By Allen Callaci
This April marks 10 years since Kurt Vonnegut left us. I remember exactly where I was when that news reached me—a pizza parlor on the brink of extinction located snugly between a Chevron station and a Hooters-like barbershop that offered insanely priced haircuts from busty beauty school dropouts in cheap lingerie (think Victoria’s Secrets meets Supercuts). The Chevron is still there. The pizza palace is not.
The lingerie barbershop is no longer there either.
And so it goes.
My mother says that rain is angels
who are crying up in heaven
And I believe that ’cause when sad things happen
It starts raining
– Kimya Dawson
My band was opening for Kimya Dawson that night. We had all bonded with her over rock n’ roll and drunken late night poop jokes a few years earlier at a festival in Paris. Since then she’d made it a habit, one that persists to this day, that whenever she tours the West Coast she books a show somewhere near Pomona and funnels us onto the bill.
I was pulling into the parking lot of the pizza parlor, in a Corolla even older than the one I drive now, when the news pushed out the tinny backseat speakers like a poisonous weed pushing up through a cracked church sidewalk. “Slaughterhouse-Five Author Kurt Vonnegut has passed away. He was 84. Now for your traffic update every hour on the one …”
“I loved that wise, kind, sweet, hopeful, cynical old bastard,” Kimya said with a sad knowing shake of her head. “I’ve always thought of him as one of my grandparents.”
A sad, whispered “F**k,” was all I could think of to say as I kicked a few stray pebbles across the parking lot.
And so it goes.
I was introduced to Kurt Vonnegut at age 15 by my sophomore English teacher, Mrs. Smith, on whom I had a secret—or maybe not-so-secret—crush. I was a student who was constantly being reprimanded by my guidance counselor about all the “great potential” that I squandered by cutting school with my Iron Maiden-loving friends to loiter at the local arcade. It wasn’t really about potential. I just didn’t like the taste of so much of the pre-chewed information that I was being fed that I spit it out into a napkin and then tossed it aside when I thought no one was looking.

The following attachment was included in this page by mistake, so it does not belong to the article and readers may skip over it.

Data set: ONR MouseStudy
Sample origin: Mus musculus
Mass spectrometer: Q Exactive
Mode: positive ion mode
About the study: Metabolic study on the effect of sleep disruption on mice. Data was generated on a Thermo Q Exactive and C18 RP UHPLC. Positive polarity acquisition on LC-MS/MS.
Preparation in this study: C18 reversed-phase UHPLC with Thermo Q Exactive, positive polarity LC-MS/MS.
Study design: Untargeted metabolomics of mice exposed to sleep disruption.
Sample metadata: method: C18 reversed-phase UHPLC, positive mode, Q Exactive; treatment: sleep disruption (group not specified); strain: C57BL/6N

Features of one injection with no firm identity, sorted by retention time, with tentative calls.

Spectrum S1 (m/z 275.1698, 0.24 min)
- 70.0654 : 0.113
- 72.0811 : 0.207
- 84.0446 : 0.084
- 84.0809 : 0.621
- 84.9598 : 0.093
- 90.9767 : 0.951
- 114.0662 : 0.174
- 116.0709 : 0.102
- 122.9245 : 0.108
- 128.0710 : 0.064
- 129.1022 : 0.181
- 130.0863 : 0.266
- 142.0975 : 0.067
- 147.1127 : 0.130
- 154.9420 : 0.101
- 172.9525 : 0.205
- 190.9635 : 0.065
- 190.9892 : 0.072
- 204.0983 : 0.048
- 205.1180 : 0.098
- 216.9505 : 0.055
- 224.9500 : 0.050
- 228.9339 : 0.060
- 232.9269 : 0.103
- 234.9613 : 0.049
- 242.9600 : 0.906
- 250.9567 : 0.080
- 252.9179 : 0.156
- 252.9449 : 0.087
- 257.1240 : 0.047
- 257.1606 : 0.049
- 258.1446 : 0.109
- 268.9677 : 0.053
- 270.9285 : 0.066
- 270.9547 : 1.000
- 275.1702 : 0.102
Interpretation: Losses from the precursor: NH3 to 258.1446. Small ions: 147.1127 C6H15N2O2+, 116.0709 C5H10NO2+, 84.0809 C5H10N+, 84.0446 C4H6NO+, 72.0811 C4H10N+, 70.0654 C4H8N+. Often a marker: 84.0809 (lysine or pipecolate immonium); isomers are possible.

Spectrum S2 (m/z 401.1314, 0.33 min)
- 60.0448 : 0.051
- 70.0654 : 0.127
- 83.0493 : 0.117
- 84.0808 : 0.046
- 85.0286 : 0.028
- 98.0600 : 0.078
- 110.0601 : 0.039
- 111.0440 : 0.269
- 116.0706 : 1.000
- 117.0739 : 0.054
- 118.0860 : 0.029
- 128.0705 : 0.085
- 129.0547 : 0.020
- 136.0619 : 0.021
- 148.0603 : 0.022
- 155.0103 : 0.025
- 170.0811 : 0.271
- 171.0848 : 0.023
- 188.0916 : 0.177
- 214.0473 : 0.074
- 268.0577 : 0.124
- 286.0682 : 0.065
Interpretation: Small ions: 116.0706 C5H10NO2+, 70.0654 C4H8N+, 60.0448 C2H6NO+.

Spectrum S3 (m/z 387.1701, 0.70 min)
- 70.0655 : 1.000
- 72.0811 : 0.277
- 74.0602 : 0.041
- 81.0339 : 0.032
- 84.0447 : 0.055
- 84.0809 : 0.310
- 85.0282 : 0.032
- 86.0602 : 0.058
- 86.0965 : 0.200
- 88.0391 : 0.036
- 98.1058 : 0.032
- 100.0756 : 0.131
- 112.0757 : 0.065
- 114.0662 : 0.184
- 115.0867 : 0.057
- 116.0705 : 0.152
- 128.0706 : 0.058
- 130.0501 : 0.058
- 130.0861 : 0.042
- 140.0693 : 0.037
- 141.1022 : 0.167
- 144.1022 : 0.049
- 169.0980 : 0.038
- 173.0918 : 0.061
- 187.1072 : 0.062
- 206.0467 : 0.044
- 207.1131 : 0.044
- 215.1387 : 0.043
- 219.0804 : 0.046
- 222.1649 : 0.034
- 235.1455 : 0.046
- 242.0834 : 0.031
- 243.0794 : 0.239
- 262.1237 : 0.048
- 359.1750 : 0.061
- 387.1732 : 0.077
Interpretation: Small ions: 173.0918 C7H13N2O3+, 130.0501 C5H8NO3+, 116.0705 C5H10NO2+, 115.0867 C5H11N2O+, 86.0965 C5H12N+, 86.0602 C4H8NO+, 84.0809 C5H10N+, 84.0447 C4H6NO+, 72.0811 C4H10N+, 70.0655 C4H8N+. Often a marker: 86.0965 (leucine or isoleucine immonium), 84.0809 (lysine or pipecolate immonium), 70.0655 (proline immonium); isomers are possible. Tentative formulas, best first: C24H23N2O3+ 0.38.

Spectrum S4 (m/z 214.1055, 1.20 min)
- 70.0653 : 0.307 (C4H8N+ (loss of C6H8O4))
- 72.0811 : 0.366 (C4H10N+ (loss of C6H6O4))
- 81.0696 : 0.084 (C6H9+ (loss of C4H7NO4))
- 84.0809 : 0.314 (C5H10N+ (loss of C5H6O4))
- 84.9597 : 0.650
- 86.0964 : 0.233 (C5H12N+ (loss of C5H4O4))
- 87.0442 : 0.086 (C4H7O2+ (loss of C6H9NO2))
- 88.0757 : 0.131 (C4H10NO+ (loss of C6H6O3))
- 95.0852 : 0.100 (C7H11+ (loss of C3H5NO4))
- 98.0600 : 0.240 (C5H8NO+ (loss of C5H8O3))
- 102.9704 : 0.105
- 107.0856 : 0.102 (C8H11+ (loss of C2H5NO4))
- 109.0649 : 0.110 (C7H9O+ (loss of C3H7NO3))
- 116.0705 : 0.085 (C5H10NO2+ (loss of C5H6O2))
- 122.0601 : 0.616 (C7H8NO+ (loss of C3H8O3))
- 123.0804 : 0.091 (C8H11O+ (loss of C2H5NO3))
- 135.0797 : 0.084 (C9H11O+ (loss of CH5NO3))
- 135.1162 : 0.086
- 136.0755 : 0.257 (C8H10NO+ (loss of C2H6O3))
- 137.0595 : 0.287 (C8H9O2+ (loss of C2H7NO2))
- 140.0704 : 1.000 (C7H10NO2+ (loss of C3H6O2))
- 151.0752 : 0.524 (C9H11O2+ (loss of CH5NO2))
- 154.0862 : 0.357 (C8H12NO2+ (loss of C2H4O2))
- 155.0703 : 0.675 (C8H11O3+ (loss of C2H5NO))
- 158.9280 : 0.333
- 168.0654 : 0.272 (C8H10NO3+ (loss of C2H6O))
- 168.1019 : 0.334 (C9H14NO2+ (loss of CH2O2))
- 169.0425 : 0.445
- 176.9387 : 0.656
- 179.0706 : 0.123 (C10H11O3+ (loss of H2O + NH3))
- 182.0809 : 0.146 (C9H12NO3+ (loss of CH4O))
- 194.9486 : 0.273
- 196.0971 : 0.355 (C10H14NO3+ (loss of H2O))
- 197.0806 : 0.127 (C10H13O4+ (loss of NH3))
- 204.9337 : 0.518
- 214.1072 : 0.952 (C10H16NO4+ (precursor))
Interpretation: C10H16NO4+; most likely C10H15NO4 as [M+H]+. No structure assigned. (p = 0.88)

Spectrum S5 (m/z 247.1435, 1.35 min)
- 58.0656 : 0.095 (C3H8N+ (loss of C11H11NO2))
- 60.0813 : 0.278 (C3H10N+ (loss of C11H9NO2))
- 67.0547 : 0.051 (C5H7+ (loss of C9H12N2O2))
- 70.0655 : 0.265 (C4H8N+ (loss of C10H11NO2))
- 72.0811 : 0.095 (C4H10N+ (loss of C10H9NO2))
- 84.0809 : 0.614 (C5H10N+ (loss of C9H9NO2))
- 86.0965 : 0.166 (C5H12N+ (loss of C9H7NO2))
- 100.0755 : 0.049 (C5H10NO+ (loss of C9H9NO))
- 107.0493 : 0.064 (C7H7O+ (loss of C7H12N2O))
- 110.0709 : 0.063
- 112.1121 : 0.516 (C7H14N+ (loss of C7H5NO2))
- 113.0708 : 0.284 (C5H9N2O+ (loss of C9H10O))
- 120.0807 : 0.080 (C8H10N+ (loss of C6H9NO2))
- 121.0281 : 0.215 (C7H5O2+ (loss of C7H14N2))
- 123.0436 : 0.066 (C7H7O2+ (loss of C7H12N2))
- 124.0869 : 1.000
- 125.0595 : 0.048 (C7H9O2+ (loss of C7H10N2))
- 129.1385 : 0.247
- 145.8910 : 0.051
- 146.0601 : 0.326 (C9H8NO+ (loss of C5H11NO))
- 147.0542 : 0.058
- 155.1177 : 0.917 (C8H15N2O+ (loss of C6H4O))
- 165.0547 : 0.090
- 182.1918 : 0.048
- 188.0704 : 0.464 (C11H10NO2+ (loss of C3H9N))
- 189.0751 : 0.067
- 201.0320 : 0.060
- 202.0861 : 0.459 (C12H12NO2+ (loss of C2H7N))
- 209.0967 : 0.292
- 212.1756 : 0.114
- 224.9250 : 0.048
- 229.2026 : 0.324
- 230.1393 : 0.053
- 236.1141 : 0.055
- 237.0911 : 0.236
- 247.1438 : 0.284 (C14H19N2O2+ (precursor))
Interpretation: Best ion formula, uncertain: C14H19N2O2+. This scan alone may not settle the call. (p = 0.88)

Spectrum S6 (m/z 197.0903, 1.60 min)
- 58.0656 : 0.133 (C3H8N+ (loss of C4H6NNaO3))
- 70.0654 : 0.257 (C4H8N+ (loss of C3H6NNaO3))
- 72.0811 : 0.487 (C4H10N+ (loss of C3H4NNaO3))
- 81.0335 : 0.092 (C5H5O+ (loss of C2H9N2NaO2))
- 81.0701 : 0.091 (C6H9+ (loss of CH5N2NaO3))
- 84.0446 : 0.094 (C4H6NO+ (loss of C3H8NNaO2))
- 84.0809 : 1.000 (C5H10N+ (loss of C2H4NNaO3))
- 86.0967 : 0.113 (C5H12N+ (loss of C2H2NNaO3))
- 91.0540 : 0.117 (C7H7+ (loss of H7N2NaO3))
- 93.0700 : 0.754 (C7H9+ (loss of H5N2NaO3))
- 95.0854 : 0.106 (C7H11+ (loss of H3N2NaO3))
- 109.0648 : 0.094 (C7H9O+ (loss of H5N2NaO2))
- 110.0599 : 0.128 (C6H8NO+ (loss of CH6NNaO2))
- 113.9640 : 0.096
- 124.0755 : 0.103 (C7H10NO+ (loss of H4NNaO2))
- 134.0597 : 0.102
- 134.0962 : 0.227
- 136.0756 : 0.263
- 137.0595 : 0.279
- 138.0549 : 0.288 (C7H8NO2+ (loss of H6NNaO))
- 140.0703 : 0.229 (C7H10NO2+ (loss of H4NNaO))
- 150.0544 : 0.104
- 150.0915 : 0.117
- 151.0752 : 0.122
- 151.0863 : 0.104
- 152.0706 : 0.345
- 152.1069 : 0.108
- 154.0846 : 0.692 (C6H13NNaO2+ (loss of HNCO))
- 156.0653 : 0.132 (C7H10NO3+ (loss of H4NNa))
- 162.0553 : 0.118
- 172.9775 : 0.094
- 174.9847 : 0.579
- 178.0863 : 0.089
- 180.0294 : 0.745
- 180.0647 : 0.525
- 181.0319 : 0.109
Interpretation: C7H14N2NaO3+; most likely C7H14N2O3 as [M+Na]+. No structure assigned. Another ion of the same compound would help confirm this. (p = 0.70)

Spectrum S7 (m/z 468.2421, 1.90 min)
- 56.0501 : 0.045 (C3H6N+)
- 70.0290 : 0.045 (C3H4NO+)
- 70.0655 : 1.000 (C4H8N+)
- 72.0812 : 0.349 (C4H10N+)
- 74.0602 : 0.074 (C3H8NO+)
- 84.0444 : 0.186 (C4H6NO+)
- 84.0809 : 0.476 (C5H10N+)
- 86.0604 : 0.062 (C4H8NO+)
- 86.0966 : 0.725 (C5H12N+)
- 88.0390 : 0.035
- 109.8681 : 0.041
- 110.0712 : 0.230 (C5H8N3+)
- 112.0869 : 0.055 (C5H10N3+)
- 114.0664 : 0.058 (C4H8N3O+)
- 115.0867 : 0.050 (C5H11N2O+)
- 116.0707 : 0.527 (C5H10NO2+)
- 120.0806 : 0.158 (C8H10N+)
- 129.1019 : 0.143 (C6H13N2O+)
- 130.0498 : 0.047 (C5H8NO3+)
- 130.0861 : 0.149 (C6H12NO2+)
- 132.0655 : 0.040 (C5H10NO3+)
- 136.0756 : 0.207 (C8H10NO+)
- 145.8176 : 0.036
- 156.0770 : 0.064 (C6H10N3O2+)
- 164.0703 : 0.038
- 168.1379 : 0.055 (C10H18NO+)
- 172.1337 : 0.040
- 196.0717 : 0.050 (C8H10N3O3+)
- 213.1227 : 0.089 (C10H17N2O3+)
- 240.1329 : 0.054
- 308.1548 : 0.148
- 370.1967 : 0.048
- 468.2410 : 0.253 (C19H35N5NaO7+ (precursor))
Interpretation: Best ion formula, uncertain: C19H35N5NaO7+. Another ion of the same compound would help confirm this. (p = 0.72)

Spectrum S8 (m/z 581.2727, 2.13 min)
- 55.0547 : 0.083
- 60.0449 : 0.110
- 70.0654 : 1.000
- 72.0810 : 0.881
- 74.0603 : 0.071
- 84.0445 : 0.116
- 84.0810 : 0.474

Midway through the sophomore semester, a copy of Slaughterhouse-Five appeared in my hands. It challenged me. Engaged me. Provoked me. It was manna from Heaven. I read it cover to cover … twice. Mrs. Smith kept me after class to talk about my Slaughterhouse-Five essay. She thought it was good. So good that she wondered if it had been plagiarized. It took 15 minutes to convince her that I wrote it myself. I’d been inspired. We both walked away from the discussion richer than we had walked in. After several valiant tries she connected with a difficult, tuned-out student. For the first time, I became aware of some real abilities that I didn’t quite know I had.
Mrs. Smith passed on about eight years ago.
And so it goes.
It’s amazing how a life can be transformed in 250 pages. It doesn’t even have to be the latest edition. Content—not format—moves lives. The yellowed paperback copies of the Slaughterhouse-Five that the class received featured the tagline “The Big Bestseller … Now A Great Movie!” emblazoned across the cover in big block print.
The movie came out in 1972.
It was now 1982.
I’d like to believe that the outdated copies of Slaughterhouse-Five were not just a byproduct of the school’s ruthless, coldblooded, reptilian budget cuts over the years. I’d rather believe that the decade-old copies whose pages were as thin and fragile as the wings of a butterfly reinforced how time is conceived by the book’s Tralfamadorians.
In the novel, Tralfamadorians believe that time is not linear. They see time like an outdated edition of a textbook in a poorly funded, steamy classroom. Time passes in a continuous loop: replayed, reopened and relived again and again and again for all eternity.
I would not have chosen a different place than the one where I was when the news landed—a godforsaken pizza palace in the hidden corner of a strip-mall wasteland listening to Kimya Dawson strum “It’s Been Raining” up into the Heavens:
…It’s been raining for awhile now
It’s been raining at least forty days
And I’ve been crying since the first time
Someone I loved passed away
“If what Billy Pilgrim learned from the Tralfamadorians is true, that we will all live forever, no matter how dead we may sometimes seem to be, I am not overjoyed. Still–if I am going to spend eternity visiting this moment and that, I’m grateful that so many of those moments are nice.” – Kurt Vonnegut